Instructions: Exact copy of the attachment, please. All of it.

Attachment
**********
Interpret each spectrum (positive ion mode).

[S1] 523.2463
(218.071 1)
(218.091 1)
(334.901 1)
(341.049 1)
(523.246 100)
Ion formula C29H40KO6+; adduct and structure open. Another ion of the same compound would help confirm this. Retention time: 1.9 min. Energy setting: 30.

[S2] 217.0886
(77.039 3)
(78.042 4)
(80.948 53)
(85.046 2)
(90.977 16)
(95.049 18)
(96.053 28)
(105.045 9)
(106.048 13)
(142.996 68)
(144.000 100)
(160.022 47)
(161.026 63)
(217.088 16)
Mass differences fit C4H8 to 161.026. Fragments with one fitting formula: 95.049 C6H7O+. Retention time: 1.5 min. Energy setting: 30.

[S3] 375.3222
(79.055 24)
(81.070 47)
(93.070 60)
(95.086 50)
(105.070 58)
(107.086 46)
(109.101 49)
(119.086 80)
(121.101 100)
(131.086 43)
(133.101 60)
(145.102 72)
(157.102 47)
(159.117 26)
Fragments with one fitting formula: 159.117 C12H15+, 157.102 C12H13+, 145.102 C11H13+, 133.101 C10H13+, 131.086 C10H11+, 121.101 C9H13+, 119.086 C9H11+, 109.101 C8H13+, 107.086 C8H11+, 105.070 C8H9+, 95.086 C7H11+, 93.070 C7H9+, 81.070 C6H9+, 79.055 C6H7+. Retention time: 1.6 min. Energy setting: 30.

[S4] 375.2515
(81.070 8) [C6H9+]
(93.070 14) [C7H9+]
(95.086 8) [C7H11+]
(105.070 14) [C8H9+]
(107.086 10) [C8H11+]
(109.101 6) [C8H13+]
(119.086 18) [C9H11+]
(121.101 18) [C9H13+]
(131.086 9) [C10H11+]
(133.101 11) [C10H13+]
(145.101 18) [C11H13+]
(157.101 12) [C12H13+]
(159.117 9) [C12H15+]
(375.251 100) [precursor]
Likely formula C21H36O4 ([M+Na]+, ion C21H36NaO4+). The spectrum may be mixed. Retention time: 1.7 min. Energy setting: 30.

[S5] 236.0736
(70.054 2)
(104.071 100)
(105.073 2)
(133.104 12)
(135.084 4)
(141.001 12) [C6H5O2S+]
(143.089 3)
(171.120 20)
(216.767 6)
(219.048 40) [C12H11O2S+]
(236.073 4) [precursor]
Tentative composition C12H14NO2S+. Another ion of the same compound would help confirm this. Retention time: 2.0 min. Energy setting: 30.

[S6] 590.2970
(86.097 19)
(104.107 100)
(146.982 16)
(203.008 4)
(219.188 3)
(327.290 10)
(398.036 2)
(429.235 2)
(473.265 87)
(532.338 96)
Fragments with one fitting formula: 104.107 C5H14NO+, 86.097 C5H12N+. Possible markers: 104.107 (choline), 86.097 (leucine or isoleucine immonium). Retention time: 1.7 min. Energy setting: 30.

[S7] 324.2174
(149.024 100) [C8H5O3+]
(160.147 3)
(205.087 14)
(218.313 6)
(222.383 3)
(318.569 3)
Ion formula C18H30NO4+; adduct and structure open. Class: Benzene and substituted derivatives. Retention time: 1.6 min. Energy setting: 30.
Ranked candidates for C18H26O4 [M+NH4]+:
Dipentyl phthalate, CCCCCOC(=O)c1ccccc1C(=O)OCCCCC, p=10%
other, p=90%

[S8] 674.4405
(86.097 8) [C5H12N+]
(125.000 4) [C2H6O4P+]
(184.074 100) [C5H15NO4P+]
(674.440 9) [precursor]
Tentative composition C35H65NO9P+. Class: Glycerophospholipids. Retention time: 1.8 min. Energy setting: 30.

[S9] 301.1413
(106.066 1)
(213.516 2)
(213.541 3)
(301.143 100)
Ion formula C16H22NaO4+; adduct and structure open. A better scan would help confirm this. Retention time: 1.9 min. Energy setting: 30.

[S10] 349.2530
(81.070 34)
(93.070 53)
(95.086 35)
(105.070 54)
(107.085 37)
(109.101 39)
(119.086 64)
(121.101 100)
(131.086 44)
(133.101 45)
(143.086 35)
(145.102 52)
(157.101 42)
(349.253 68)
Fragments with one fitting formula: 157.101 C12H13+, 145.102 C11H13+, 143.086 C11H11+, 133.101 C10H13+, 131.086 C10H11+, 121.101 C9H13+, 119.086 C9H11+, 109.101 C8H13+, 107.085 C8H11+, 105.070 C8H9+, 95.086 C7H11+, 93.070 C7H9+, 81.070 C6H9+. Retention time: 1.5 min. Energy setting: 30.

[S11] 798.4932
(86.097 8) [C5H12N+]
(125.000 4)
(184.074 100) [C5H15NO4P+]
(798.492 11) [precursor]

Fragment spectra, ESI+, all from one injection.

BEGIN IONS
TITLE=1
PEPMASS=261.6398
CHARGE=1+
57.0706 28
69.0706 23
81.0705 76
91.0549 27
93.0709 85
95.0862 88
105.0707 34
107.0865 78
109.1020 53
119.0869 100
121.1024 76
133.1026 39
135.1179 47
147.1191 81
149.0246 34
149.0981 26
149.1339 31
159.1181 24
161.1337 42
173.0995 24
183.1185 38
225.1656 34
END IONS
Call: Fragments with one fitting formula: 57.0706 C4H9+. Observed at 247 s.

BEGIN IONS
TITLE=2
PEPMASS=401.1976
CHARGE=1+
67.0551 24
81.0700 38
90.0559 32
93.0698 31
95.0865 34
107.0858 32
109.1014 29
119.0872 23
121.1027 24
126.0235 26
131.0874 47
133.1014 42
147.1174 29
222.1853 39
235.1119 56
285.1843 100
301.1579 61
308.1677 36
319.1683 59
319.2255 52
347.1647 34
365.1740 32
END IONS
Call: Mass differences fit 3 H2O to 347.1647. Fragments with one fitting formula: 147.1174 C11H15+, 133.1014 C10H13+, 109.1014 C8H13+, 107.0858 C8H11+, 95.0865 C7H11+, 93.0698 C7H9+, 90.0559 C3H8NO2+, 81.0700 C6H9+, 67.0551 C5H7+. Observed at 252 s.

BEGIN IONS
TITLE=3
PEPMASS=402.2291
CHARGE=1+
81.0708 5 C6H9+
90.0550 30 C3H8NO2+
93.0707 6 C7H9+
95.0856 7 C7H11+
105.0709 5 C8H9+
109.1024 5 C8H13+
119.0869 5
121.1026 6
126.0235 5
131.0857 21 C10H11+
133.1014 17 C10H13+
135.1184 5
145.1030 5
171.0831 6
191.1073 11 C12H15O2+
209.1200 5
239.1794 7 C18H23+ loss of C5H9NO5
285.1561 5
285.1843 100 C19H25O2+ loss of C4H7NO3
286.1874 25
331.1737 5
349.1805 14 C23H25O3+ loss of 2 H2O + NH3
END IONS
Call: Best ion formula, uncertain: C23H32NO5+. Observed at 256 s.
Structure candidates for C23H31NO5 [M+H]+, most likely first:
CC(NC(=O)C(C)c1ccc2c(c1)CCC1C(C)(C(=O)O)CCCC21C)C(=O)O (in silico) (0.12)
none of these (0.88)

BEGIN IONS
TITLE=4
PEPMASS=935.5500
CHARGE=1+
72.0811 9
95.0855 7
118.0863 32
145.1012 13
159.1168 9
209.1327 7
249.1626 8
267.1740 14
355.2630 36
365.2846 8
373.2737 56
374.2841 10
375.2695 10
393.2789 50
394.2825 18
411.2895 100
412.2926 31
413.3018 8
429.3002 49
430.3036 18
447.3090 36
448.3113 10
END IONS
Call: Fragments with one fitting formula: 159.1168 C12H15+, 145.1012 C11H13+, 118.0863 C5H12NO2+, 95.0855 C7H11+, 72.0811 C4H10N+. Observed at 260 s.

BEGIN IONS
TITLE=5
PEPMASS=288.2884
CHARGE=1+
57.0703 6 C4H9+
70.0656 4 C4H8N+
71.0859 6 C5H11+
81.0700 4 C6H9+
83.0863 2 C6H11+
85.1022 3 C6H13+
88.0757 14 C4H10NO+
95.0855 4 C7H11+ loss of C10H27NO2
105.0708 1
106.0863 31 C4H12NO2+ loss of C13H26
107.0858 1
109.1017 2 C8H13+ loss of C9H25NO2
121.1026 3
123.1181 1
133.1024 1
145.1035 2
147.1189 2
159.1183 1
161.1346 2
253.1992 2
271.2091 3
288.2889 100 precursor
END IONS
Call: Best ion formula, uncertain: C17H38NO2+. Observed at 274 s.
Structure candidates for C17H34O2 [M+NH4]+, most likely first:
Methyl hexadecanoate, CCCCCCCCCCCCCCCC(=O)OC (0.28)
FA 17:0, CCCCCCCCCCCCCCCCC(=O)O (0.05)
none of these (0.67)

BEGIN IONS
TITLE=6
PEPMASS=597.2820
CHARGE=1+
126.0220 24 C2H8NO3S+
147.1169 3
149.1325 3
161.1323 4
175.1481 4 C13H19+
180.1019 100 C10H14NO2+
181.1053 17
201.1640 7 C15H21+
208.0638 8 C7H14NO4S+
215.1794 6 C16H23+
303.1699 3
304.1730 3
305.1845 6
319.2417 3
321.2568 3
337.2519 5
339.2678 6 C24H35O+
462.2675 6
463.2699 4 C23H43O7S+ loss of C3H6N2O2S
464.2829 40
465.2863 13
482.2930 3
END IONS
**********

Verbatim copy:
Interpret each spectrum (positive ion mode).

[S1] 523.2463
(218.071 1)
(218.091 1)
(334.901 1)
(341.049 1)
(523.246 100)
Ion formula C29H40KO6+; adduct and structure open. Another ion of the same compound would help confirm this. Retention time: 1.9 min. Energy setting: 30.

[S2] 217.0886
(77.039 3)
(78.042 4)
(80.948 53)
(85.046 2)
(90.977 16)
(95.049 18)
(96.053 28)
(105.045 9)
(106.048 13)
(142.996 68)
(144.000 100)
(160.022 47)
(161.026 63)
(217.088 16)
Mass differences fit C4H8 to 161.026. Fragments with one fitting formula: 95.049 C6H7O+. Retention time: 1.5 min. Energy setting: 30.

[S3] 375.3222
(79.055 24)
(81.070 47)
(93.070 60)
(95.086 50)
(105.070 58)
(107.086 46)
(109.101 49)
(119.086 80)
(121.101 100)
(131.086 43)
(133.101 60)
(145.102 72)
(157.102 47)
(159.117 26)
Fragments with one fitting formula: 159.117 C12H15+, 157.102 C12H13+, 145.102 C11H13+, 133.101 C10H13+, 131.086 C10H11+, 121.101 C9H13+, 119.086 C9H11+, 109.101 C8H13+, 107.086 C8H11+, 105.070 C8H9+, 95.086 C7H11+, 93.070 C7H9+, 81.070 C6H9+, 79.055 C6H7+. Retention time: 1.6 min. Energy setting: 30.

[S4] 375.2515
(81.070 8) [C6H9+]
(93.070 14) [C7H9+]
(95.086 8) [C7H11+]
(105.070 14) [C8H9+]
(107.086 10) [C8H11+]
(109.101 6) [C8H13+]
(119.086 18) [C9H11+]
(121.101 18) [C9H13+]
(131.086 9) [C10H11+]
(133.101 11) [C10H13+]
(145.101 18) [C11H13+]
(157.101 12) [C12H13+]
(159.117 9) [C12H15+]
(375.251 100) [precursor]
Likely formula C21H36O4 ([M+Na]+, ion C21H36NaO4+). The spectrum may be mixed. Retention time: 1.7 min. Energy setting: 30.

[S5] 236.0736
(70.054 2)
(104.071 100)
(105.073 2)
(133.104 12)
(135.084 4)
(141.001 12) [C6H5O2S+]
(143.089 3)
(171.120 20)
(216.767 6)
(219.048 40) [C12H11O2S+]
(236.073 4) [precursor]
Tentative composition C12H14NO2S+. Another ion of the same compound would help confirm this. Retention time: 2.0 min. Energy setting: 30.

[S6] 590.2970
(86.097 19)
(104.107 100)
(146.982 16)
(203.008 4)
(219.188 3)
(327.290 10)
(398.036 2)
(429.235 2)
(473.265 87)
(532.338 96)
Fragments with one fitting formula: 104.107 C5H14NO+, 86.097 C5H12N+. Possible markers: 104.107 (choline), 86.097 (leucine or isoleucine immonium). Retention time: 1.7 min. Energy setting: 30.

[S7] 324.2174
(149.024 100) [C8H5O3+]
(160.147 3)
(205.087 14)
(218.313 6)
(222.383 3)
(318.569 3)
Ion formula C18H30NO4+; adduct and structure open. Class: Benzene and substituted derivatives. Retention time: 1.6 min. Energy setting: 30.
Ranked candidates for C18H26O4 [M+NH4]+:
Dipentyl phthalate, CCCCCOC(=O)c1ccccc1C(=O)OCCCCC, p=10%
other, p=90%

[S8] 674.4405
(86.097 8) [C5H12N+]
(125.000 4) [C2H6O4P+]
(184.074 100) [C5H15NO4P+]
(674.440 9) [precursor]
Tentative composition C35H65NO9P+. Class: Glycerophospholipids. Retention time: 1.8 min. Energy setting: 30.

[S9] 301.1413
(106.066 1)
(213.516 2)
(213.541 3)
(301.143 100)
Ion formula C16H22NaO4+; adduct and structure open. A better scan would help confirm this. Retention time: 1.9 min. Energy setting: 30.

[S10] 349.2530
(81.070 34)
(93.070 53)
(95.086 35)
(105.070 54)
(107.085 37)
(109.101 39)
(119.086 64)
(121.101 100)
(131.086 44)
(133.101 45)
(143.086 35)
(145.102 52)
(157.101 42)
(349.253 68)
Fragments with one fitting formula: 157.101 C12H13+, 145.102 C11H13+, 143.086 C11H11+, 133.101 C10H13+, 131.086 C10H11+, 121.101 C9H13+, 119.086 C9H11+, 109.101 C8H13+, 107.085 C8H11+, 105.070 C8H9+, 95.086 C7H11+, 93.070 C7H9+, 81.070 C6H9+. Retention time: 1.5 min. Energy setting: 30.

[S11] 798.4932
(86.097 8) [C5H12N+]
(125.000 4)
(184.074 100) [C5H15NO4P+]
(798.492 11) [precursor]

Fragment spectra, ESI+, all from one injection.

BEGIN IONS
TITLE=1
PEPMASS=261.6398
CHARGE=1+
57.0706 28
69.0706 23
81.0705 76
91.0549 27
93.0709 85
95.0862 88
105.0707 34
107.0865 78
109.1020 53
119.0869 100
121.1024 76
133.1026 39
135.1179 47
147.1191 81
149.0246 34
149.0981 26
149.1339 31
159.1181 24
161.1337 42
173.0995 24
183.1185 38
225.1656 34
END IONS
Call: Fragments with one fitting formula: 57.0706 C4H9+. Observed at 247 s.

BEGIN IONS
TITLE=2
PEPMASS=401.1976
CHARGE=1+
67.0551 24
81.0700 38
90.0559 32
93.0698 31
95.0865 34
107.0858 32
109.1014 29
119.0872 23
121.1027 24
126.0235 26
131.0874 47
133.1014 42
147.1174 29
222.1853 39
235.1119 56
285.1843 100
301.1579 61
308.1677 36
319.1683 59
319.2255 52
347.1647 34
365.1740 32
END IONS
Call: Mass differences fit 3 H2O to 347.1647. Fragments with one fitting formula: 147.1174 C11H15+, 133.1014 C10H13+, 109.1014 C8H13+, 107.0858 C8H11+, 95.0865 C7H11+, 93.0698 C7H9+, 90.0559 C3H8NO2+, 81.0700 C6H9+, 67.0551 C5H7+. Observed at 252 s.

BEGIN IONS
TITLE=3
PEPMASS=402.2291
CHARGE=1+
81.0708 5 C6H9+
90.0550 30 C3H8NO2+
93.0707 6 C7H9+
95.0856 7 C7H11+
105.0709 5 C8H9+
109.1024 5 C8H13+
119.0869 5
121.1026 6
126.0235 5
131.0857 21 C10H11+
133.1014 17 C10H13+
135.1184 5
145.1030 5
171.0831 6
191.1073 11 C12H15O2+
209.1200 5
239.1794 7 C18H23+ loss of C5H9NO5
285.1561 5
285.1843 100 C19H25O2+ loss of C4H7NO3
286.1874 25
331.1737 5
349.1805 14 C23H25O3+ loss of 2 H2O + NH3
END IONS
Call: Best ion formula, uncertain: C23H32NO5+. Observed at 256 s.
Structure candidates for C23H31NO5 [M+H]+, most likely first:
CC(NC(=O)C(C)c1ccc2c(c1)CCC1C(C)(C(=O)O)CCCC21C)C(=O)O (in silico) (0.12)
none of these (0.88)

BEGIN IONS
TITLE=4
PEPMASS=935.5500
CHARGE=1+
72.0811 9
95.0855 7
118.0863 32
145.1012 13
159.1168 9
209.1327 7
249.1626 8
267.1740 14
355.2630 36
365.2846 8
373.2737 56
374.2841 10
375.2695 10
393.2789 50
394.2825 18
411.2895 100
412.2926 31
413.3018 8
429.3002 49
430.3036 18
447.3090 36
448.3113 10
END IONS
Call: Fragments with one fitting formula: 159.1168 C12H15+, 145.1012 C11H13+, 118.0863 C5H12NO2+, 95.0855 C7H11+, 72.0811 C4H10N+. Observed at 260 s.

BEGIN IONS
TITLE=5
PEPMASS=288.2884
CHARGE=1+
57.0703 6 C4H9+
70.0656 4 C4H8N+
71.0859 6 C5H11+
81.0700 4 C6H9+
83.0863 2 C6H11+
85.1022 3 C6H13+
88.0757 14 C4H10NO+
95.0855 4 C7H11+ loss of C10H27NO2
105.0708 1
106.0863 31 C4H12NO2+ loss of C13H26
107.0858 1
109.1017 2 C8H13+ loss of C9H25NO2
121.1026 3
123.1181 1
133.1024 1
145.1035 2
147.1189 2
159.1183 1
161.1346 2
253.1992 2
271.2091 3
288.2889 100 precursor
END IONS
Call: Best ion formula, uncertain: C17H38NO2+. Observed at 274 s.
Structure candidates for C17H34O2 [M+NH4]+, most likely first:
Methyl hexadecanoate, CCCCCCCCCCCCCCCC(=O)OC (0.28)
FA 17:0, CCCCCCCCCCCCCCCCC(=O)O (0.05)
none of these (0.67)

BEGIN IONS
TITLE=6
PEPMASS=597.2820
CHARGE=1+
126.0220 24 C2H8NO3S+
147.1169 3
149.1325 3
161.1323 4
175.1481 4 C13H19+
180.1019 100 C10H14NO2+
181.1053 17
201.1640 7 C15H21+
208.0638 8 C7H14NO4S+
215.1794 6 C16H23+
303.1699 3
304.1730 3
305.1845 6
319.2417 3
321.2568 3
337.2519 5
339.2678 6 C24H35O+
462.2675 6
463.2699 4 C23H43O7S+ loss of C3H6N2O2S
464.2829 40
465.2863 13
482.2930 3
END IONS